Tony Blair has refused to personally apologise to the Libyan dissident Abdel Hakim Belhaj, who was tortured in a jail in Libya following a rendition operation mounted with the help of MI6, saying he knew nothing about the case until after he left office.
Blair, speaking about the case for the first time since Theresa May’s government apologised to Belhaj and his wife, Fatima Boudchar, said he was “content to go along with” that apology, but did not express any personal remorse.
“This has been subject to a long legal process,” Blair told BBC Radio 4’s Today programme. “I have gone along with what the government has done, which is to issue an apology. I didn’t know myself about this case until after I left office, so I’m content to go along with that apology. And that’s all that’s frankly sensible for me to say.”
Blair’s contention that he knew nothing about the case is different to that of his foreign secretary at the time, Jack Straw. Following May’s apology, Straw released a statement saying he had approved “some information to be shared with international partners” over the case, but he had assumed any connected actions would be lawful.
Belhaj and his wife were seized in Thailand in 2004, hooded, shackled and flown to one of the prisons of the then Libyan leader, Muammar Gaddafi, where Belhaj was tortured and sentenced to death.
He was released six years later. Boudchar was four and a half months pregnant when she was abducted. She was released shortly before giving birth.
The couple have fought for compensation and an apology after papers came to light in 2011, during the Libyan revolution, that revealed the role played by British intelligence officers in their kidnapping.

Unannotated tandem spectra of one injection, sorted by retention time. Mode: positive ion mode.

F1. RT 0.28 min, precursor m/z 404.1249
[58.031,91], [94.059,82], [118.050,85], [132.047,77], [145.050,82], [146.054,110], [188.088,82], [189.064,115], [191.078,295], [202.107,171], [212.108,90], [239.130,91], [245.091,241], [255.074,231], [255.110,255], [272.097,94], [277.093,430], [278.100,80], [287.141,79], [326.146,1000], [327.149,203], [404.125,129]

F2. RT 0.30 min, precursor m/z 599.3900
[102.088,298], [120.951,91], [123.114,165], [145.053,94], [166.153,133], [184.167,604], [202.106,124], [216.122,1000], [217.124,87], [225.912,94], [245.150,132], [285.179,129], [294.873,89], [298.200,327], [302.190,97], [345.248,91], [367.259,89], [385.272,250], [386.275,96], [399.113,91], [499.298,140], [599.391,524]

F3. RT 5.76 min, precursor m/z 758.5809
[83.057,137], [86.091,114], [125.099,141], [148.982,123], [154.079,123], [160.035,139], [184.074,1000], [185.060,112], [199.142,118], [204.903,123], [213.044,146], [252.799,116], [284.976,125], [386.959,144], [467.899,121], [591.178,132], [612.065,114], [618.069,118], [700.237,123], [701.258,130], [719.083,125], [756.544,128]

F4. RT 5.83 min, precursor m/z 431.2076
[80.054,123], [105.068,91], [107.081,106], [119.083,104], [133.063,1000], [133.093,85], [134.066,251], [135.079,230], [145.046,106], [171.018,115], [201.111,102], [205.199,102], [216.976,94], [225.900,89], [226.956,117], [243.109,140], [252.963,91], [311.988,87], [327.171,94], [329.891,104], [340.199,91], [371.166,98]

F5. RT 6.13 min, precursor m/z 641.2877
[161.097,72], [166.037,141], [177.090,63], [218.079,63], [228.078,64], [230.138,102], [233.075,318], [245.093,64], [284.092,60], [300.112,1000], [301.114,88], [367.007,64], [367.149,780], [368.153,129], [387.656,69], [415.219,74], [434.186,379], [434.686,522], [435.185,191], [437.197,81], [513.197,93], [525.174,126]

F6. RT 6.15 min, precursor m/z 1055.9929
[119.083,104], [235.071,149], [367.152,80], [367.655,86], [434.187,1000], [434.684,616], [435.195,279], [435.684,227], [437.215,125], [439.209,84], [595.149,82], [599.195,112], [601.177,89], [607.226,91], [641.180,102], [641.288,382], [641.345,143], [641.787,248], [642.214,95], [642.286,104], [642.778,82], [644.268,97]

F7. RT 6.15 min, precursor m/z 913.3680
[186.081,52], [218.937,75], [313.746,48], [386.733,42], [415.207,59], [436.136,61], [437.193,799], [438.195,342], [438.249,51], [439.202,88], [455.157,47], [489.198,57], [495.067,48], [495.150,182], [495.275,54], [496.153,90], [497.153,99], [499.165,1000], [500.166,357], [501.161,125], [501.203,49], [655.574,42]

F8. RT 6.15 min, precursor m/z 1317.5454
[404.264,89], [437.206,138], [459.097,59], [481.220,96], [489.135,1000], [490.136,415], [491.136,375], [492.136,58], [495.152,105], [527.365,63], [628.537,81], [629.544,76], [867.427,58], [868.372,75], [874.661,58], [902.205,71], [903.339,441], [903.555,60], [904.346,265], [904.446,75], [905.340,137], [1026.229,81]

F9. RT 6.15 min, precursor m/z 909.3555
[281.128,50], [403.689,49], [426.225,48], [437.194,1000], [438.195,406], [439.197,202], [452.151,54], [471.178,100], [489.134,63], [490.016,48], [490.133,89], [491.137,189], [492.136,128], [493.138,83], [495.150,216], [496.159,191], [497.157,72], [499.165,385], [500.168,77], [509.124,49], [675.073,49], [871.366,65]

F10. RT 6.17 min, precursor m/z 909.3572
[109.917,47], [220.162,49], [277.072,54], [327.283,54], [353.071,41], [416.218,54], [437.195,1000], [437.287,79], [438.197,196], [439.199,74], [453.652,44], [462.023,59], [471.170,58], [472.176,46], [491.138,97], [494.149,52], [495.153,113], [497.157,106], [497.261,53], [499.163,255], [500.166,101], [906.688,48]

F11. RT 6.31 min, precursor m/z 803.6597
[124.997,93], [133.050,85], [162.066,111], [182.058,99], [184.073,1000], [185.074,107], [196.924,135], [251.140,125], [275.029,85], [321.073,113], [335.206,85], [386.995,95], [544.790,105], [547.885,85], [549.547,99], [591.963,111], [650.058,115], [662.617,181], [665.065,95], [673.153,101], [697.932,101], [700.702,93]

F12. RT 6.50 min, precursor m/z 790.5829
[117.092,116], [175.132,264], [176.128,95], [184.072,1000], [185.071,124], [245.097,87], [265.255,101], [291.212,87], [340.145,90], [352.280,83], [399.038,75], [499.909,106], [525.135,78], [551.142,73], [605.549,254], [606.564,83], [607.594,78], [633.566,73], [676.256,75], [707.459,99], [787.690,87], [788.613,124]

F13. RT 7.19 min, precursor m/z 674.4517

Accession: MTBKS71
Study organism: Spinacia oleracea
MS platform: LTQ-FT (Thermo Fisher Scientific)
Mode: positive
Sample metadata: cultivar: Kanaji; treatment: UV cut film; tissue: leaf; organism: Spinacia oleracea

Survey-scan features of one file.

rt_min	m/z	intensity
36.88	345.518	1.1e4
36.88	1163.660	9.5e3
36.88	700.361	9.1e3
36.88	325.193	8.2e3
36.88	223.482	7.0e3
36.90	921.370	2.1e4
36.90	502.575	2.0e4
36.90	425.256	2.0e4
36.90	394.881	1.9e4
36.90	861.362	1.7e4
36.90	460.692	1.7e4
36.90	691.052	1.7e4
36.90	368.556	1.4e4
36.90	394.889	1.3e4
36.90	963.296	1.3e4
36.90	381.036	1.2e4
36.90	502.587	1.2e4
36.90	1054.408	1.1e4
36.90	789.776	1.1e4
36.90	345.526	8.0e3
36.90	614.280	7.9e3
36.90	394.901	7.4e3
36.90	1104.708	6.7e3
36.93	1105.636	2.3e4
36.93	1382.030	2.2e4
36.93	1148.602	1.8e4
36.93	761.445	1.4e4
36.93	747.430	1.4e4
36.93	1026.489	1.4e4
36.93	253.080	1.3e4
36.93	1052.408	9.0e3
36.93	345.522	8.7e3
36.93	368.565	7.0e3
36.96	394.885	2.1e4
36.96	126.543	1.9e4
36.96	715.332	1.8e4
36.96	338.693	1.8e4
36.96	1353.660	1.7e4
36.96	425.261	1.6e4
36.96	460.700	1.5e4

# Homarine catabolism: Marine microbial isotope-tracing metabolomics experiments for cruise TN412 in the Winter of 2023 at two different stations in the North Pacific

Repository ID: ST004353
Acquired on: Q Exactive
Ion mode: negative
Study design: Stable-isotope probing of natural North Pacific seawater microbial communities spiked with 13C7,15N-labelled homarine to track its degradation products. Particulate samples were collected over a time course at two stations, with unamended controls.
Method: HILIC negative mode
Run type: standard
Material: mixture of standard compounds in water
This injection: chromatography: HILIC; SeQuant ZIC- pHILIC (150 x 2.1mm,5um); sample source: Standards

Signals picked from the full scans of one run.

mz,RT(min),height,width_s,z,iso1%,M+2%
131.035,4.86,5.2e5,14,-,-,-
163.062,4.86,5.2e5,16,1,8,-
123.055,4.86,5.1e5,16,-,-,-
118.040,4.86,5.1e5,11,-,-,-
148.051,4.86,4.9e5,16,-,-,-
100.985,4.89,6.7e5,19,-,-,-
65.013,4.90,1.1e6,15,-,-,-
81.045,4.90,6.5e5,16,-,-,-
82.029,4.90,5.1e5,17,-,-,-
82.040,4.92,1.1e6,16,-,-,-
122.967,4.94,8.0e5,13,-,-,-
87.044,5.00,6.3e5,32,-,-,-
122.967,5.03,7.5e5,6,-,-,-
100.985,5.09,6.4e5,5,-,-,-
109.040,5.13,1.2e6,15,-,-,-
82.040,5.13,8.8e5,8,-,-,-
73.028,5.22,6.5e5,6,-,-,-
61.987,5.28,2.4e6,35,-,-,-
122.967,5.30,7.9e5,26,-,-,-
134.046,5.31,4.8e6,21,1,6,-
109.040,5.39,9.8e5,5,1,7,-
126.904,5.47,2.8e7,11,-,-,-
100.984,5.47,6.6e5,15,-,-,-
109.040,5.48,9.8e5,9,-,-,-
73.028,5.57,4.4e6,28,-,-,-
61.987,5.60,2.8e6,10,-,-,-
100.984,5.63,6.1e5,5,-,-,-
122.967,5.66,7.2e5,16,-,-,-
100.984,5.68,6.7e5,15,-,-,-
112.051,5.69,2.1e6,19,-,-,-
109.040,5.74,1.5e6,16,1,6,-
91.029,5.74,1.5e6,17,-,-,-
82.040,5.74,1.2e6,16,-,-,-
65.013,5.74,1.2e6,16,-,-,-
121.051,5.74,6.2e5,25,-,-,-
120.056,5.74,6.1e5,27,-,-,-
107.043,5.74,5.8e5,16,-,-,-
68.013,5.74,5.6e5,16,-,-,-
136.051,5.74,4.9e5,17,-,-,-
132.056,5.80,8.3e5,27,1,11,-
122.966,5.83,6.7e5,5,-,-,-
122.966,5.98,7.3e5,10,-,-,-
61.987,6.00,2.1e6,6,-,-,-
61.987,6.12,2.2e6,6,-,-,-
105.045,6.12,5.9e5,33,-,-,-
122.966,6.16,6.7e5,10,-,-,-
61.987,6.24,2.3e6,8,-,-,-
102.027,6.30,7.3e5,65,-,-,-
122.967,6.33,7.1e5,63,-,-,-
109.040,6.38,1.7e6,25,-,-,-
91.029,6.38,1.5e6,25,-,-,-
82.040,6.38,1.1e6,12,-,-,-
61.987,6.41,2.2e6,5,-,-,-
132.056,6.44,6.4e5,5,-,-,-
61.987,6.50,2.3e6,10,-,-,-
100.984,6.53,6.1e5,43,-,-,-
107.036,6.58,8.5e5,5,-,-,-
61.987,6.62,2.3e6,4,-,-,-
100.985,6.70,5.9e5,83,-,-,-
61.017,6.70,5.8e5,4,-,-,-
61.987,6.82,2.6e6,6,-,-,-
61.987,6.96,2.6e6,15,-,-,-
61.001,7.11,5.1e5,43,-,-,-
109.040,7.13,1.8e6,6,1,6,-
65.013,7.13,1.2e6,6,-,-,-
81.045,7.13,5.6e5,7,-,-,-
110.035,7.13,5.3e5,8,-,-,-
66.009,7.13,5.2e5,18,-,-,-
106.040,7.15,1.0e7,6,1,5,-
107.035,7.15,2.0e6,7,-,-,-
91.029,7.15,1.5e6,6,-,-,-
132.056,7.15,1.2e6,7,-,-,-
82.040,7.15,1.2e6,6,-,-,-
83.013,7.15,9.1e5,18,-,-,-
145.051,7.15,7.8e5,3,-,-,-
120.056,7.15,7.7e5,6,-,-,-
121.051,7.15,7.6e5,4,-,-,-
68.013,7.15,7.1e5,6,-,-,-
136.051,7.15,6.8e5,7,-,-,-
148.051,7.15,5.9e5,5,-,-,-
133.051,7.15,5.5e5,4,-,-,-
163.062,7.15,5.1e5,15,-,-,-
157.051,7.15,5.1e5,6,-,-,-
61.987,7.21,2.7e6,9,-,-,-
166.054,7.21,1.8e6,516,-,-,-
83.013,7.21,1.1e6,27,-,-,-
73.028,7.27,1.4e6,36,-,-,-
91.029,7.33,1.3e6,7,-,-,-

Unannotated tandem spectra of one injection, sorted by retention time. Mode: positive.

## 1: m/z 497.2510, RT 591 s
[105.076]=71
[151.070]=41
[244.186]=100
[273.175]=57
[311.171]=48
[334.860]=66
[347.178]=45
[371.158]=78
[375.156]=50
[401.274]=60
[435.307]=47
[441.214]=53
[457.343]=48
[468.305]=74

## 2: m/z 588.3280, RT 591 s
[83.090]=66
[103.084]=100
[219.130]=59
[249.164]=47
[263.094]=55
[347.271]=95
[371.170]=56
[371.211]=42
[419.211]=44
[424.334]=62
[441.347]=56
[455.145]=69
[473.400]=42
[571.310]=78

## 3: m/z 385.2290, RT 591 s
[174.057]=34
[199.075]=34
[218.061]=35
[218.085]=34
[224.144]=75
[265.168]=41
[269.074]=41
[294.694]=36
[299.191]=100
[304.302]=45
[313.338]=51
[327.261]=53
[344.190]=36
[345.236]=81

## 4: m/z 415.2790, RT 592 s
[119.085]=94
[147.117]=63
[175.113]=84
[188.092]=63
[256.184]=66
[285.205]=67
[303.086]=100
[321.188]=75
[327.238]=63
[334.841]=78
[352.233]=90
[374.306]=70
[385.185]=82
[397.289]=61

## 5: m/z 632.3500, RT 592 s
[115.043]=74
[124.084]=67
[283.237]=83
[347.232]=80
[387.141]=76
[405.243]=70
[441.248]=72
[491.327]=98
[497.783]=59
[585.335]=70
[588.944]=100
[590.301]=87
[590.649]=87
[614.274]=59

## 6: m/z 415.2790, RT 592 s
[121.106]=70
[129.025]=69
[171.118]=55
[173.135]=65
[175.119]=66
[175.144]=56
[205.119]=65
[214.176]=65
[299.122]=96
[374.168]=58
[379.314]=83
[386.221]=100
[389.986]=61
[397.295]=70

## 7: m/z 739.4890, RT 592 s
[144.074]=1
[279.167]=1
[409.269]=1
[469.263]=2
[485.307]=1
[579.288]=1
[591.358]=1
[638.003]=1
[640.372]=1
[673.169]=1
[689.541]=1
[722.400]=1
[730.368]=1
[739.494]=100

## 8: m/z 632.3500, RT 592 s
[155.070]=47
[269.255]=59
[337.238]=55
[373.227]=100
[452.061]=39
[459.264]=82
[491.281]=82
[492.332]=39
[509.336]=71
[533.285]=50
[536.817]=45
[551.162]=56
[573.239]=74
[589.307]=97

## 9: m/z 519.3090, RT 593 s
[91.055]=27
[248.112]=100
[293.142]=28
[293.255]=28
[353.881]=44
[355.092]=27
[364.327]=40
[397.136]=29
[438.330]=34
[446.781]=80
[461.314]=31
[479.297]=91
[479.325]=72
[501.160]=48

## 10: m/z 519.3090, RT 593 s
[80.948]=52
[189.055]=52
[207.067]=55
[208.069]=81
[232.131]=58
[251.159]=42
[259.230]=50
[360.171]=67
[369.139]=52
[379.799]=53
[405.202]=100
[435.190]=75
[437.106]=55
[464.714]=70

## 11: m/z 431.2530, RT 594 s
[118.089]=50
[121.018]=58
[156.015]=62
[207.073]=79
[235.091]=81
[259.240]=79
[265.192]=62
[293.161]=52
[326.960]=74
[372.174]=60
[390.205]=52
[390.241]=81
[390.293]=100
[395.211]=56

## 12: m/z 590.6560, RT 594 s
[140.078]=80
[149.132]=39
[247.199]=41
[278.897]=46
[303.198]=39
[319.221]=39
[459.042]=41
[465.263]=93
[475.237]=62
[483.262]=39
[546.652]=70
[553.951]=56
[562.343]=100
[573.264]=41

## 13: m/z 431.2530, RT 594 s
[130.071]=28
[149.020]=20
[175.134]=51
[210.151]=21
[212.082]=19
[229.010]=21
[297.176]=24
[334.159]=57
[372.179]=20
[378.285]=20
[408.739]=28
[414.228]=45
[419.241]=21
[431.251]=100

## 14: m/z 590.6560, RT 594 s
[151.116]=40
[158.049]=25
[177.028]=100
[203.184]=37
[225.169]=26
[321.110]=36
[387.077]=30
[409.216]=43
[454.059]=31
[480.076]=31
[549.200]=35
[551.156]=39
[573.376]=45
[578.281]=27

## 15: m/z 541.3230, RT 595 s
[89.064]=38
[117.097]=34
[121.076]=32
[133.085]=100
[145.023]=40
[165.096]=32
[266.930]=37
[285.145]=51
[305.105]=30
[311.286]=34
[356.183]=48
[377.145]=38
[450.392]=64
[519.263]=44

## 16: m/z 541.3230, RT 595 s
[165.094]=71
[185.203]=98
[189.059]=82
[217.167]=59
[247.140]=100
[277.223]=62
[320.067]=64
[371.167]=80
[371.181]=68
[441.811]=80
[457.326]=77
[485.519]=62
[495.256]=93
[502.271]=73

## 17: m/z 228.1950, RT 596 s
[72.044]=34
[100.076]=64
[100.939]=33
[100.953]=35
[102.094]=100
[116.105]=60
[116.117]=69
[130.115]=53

Who is Abdel Hakim Belhaj?
Abdel Hakim Belhaj and his wife, Fatima Boudchar, were the victims of a so-called rendition operation mounted with the help of MI6.
They have battled for compensation and an apology for more than six years, after papers that came to light during the Libyan revolution revealed the role that British intelligence officers played in their 2004 kidnap in Thailand.
The couple were hooded and shackled and flown to one of Muammar Gaddafi’s prisons, where Belhaj was tortured and sentenced to death.
They had sued the former foreign secretary Jack Straw, and Sir Mark Allen, the former head of counter-terrorism at MI6, as well as the agency itself and the Foreign Office. Among the evidence obtained by Scotland Yard was a faxed letter from Allen to Gaddafi’s intelligence chief, Moussa Koussa, in which he made clear that MI6 had tipped off the Libyans about the couple’s whereabouts.
Boudchar was four and a half months pregnant at the time that she was kidnapped. She was set free shortly before giving birth.
Two weeks after the couple were renditioned to Libya, Tony Blair paid his first visit to the country, embracing Gaddafi and declaring that Libya had recognised “a common cause, with us, in the fight against al-Qaida extremism and terrorism”.